By: Anneka Williams
As someone who is quite new to the field of climate security and environmental peacebuilding, I came to this year’s edition of the Berlin Climate Security Conference with an open mind and an eagerness to learn. The conference passed in a two-day whirlwind of panel events, plenary sessions, and chats over coffee with other participants (most of whom are experts in their respective fields).
But a fourteen-hour train ride as I traveled back from Berlin to our Samoëns, France office gave me ample time to reflect and note down some of my key takeaways from the panels, events, and conversations I attended in Berlin.
Inclusivity is key.
Climate change doesn’t discriminate and neither should our actions to adapt to and mitigate climate change. A major theme throughout the conference was the importance of inclusivity, with different panelists calling for stronger inclusion of female, youth, and other marginalized voices. Climate action needs to be inclusive to ensure that it doesn’t exacerbate existing inequities and reinforce security issues. At all levels of governance and throughout all climate work (and work in general), we need to do a better job at including women, youth, and other marginalized groups.
Multilateral partnerships are important.
Just as the impacts of climate change aren’t distributed evenly across the globe, neither are resources and knowledge for addressing climate change and associated risks. Some countries have more money, some have more technical knowledge or research expertise, some have more real-time lived experiences of climate change. Connecting the dots on these different experiences, resources, knowledge pools, and skill sets is vital to ensuring that we are building global resilience in response to a changing climate.
The topic of the Green Energy Transition is perhaps one of the best ways of underscoring the need for cooperation. Such a transition relies on a certain set of minerals needed to support the development of clean energy technologies. In a time of global energy crisis and insecurity, these minerals are receiving even more attention. Considering how to mine these minerals sustainably and without negatively impacting mining locales and then considering how to fairly distribute the minerals, technology they enable, and funding related to their use will require working across different governance, political, economic, and social systems.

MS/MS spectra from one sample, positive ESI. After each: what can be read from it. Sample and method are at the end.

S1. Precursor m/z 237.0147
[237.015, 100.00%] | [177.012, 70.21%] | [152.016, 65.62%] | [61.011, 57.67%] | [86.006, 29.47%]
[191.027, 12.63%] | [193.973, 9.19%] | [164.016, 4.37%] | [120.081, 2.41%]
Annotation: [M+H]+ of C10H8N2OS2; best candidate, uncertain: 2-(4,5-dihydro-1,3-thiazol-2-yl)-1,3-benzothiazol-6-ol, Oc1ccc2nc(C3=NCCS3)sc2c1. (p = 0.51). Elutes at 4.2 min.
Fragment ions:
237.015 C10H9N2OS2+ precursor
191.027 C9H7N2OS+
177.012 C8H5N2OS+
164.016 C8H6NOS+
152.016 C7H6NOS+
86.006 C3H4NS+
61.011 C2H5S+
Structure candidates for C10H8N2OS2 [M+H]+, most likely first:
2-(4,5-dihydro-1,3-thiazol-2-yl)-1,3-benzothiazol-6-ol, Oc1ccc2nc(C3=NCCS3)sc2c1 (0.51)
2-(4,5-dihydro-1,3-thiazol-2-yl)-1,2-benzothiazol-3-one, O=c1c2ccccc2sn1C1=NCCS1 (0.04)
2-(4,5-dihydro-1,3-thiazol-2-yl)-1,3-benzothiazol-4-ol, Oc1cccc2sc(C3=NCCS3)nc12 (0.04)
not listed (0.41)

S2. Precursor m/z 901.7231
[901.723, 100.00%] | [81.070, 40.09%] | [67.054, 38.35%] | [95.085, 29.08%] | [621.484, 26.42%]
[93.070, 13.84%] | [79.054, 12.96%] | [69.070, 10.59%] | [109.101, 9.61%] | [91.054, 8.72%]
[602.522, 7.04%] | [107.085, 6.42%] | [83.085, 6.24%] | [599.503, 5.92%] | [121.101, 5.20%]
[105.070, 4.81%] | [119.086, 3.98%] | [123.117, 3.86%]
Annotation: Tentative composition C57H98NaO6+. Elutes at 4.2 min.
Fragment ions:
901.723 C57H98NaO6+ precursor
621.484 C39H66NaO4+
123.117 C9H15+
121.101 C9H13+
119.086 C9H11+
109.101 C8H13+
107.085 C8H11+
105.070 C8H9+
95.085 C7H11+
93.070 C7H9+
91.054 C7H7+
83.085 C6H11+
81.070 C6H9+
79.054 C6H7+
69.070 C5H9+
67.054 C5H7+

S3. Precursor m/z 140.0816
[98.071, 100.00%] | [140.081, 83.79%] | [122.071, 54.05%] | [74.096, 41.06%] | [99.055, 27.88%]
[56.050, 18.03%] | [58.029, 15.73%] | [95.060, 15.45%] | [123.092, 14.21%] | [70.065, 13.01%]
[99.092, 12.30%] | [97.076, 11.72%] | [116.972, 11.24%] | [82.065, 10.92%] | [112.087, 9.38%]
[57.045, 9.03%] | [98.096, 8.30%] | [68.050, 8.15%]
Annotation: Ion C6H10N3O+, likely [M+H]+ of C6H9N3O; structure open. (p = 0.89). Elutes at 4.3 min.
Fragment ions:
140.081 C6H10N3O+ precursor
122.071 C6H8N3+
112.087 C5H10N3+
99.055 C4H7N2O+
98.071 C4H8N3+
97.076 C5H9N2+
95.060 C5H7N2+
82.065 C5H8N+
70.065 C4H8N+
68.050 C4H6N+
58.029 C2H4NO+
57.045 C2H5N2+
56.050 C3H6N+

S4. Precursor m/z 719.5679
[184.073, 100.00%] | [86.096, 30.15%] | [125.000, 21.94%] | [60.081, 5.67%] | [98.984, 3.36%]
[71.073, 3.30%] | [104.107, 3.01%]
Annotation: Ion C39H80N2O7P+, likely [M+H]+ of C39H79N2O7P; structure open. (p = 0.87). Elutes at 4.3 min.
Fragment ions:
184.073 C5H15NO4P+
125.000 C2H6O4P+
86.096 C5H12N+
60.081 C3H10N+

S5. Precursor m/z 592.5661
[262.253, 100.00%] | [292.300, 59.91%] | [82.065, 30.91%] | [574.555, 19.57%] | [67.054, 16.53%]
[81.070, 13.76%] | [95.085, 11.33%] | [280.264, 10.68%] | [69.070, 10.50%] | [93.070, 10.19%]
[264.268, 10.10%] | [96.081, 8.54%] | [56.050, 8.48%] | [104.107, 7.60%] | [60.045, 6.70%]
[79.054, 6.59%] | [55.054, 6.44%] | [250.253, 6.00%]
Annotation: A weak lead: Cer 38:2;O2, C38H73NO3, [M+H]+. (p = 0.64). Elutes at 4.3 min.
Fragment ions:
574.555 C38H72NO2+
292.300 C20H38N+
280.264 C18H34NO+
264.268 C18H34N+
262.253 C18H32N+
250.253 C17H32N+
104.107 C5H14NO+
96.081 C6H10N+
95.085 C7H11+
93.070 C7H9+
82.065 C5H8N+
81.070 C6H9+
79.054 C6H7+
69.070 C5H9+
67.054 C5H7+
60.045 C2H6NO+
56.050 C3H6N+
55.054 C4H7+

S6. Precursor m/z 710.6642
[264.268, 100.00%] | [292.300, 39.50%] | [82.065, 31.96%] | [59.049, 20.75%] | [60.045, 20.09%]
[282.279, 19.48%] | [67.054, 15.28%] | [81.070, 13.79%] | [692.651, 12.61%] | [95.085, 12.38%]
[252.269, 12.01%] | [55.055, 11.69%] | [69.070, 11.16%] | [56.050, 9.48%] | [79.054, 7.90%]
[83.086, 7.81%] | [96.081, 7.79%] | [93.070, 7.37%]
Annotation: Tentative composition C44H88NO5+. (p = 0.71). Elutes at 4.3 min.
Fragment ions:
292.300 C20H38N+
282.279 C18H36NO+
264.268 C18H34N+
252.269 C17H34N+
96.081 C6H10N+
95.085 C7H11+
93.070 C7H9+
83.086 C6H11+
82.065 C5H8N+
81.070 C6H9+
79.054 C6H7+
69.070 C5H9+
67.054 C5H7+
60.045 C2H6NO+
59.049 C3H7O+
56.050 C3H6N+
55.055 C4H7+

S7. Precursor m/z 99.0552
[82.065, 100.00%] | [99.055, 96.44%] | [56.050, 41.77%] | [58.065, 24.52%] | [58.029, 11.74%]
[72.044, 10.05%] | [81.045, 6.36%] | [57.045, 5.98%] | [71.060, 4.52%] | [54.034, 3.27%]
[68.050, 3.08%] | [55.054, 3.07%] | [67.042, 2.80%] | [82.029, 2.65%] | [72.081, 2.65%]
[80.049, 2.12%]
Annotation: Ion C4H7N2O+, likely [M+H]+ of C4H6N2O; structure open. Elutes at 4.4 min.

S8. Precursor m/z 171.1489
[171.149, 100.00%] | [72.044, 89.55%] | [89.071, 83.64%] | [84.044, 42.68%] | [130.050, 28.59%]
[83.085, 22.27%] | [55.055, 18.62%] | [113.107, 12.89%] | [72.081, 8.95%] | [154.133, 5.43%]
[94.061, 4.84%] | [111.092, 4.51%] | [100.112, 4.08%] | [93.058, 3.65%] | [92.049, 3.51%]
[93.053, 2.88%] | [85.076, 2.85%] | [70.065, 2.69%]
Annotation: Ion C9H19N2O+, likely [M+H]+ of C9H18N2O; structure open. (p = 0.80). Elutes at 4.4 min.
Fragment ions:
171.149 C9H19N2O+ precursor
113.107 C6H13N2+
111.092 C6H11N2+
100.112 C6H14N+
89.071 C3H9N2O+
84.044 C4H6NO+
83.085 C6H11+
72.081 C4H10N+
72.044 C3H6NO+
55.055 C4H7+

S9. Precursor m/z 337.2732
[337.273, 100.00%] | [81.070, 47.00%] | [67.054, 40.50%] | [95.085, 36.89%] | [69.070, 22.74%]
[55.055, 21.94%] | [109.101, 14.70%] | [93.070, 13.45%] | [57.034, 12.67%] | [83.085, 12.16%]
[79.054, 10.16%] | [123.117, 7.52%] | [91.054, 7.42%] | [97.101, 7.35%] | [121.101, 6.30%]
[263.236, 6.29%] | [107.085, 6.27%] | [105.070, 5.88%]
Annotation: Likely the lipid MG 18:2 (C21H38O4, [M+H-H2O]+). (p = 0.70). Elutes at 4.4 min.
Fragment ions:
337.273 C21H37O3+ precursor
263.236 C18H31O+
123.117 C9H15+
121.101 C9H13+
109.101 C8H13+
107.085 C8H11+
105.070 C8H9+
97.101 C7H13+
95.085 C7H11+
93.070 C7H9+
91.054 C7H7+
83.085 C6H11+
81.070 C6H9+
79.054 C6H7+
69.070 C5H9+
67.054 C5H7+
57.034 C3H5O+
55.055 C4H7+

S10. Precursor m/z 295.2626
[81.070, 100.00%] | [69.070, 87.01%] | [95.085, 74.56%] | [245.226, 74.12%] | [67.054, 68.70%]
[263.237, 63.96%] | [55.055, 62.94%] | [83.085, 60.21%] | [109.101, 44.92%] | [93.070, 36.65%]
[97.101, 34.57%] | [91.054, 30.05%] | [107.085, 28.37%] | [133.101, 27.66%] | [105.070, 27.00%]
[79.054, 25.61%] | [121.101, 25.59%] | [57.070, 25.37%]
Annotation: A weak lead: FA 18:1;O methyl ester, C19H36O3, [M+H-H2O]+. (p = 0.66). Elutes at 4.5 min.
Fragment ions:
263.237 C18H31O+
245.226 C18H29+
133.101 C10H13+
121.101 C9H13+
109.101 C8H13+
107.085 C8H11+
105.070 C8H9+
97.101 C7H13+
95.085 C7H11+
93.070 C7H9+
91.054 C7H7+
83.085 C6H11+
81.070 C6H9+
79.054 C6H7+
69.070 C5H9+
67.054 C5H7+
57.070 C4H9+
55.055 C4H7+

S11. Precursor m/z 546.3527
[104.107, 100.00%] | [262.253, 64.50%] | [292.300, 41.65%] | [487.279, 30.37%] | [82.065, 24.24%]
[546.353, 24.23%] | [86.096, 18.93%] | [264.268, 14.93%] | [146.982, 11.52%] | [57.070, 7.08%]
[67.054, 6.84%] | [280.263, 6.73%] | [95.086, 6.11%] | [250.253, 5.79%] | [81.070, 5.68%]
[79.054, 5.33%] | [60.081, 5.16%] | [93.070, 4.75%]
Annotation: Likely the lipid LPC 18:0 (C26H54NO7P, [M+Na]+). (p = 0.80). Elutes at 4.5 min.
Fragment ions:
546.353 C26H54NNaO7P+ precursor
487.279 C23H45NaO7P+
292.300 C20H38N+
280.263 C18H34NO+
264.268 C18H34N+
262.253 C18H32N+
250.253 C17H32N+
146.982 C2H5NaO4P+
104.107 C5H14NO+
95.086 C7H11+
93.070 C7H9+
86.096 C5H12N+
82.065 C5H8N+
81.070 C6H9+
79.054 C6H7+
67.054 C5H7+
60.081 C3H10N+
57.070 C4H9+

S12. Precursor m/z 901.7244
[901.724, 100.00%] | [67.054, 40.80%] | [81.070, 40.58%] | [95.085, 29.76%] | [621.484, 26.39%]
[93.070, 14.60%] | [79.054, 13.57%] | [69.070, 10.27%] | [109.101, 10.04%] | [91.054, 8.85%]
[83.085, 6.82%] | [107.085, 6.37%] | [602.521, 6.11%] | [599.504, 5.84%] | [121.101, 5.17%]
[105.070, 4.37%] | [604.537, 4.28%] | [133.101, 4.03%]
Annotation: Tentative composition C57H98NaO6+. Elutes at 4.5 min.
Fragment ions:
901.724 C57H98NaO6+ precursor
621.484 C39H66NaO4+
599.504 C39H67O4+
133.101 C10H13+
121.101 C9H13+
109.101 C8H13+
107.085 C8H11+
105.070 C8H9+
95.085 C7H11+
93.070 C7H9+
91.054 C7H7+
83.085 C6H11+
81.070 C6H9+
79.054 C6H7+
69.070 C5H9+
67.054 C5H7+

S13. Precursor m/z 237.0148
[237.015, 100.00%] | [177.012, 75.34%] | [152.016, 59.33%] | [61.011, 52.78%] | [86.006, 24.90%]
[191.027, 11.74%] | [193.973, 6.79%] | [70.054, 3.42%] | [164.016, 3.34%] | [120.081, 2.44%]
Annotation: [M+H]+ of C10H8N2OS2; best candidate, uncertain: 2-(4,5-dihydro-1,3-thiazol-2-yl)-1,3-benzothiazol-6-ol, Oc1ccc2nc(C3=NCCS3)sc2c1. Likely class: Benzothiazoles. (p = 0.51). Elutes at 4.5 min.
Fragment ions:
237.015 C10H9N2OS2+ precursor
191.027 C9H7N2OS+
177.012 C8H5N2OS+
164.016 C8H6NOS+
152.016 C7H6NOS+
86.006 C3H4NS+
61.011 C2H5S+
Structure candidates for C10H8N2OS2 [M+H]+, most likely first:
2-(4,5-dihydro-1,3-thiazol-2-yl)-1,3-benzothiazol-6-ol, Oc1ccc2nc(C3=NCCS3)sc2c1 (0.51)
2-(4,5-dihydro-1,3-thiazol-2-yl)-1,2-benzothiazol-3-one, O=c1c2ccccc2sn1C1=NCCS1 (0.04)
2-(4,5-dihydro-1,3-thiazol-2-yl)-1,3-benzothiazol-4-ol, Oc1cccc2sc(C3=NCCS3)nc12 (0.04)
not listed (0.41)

Climate security should be civilian-centered.
It can be easy to lose sight of the ultimate goal with this work when talking about the overwhelming topics of climate change and cascading risks. One of the panelists reminded participants to continue to ask ourselves: “what/who is it we are securing?” Another panel session emphasized the importance of data transparency and the need to share data on climate security with the communities it pertains to. Both sentiments are a good reminder to keep the work that we are doing civilian-centered, to remember the fact that it is in the service of supporting diverse, healthy, sustainable, and secure communities.
Financing is crucial.
Across different panels, speakers highlighted that lack of climate financing and excessively earmarked funding can be major barriers to advancing work and implementing projects. Considering how to harness more funding that will be effectively and meaningfully applied toward addressing climate change is an important step to ensuring that climate security risks can be adequately addressed.
For me, conferences like this always bring a range of emotions. Excitement from being in a new city. Humility and a healthy dose of impostor syndrome stemming from being surrounded by some of the best of the best. Anxiety at how many issues there are to be tackled. Urgency as I sense that we are running out of time for certain things. Hope that there is so much good work happening. Sadness that not everyone who is important in this work is included or represented at a conference like this. Committed to continuing to put in the work to contribute to climate-resilient, sustainable communities everywhere. And curious about how best to direct my energy.
For now, I’m grateful to be settled back into the Alp Analytica office in Samoëns and eager to get back to work!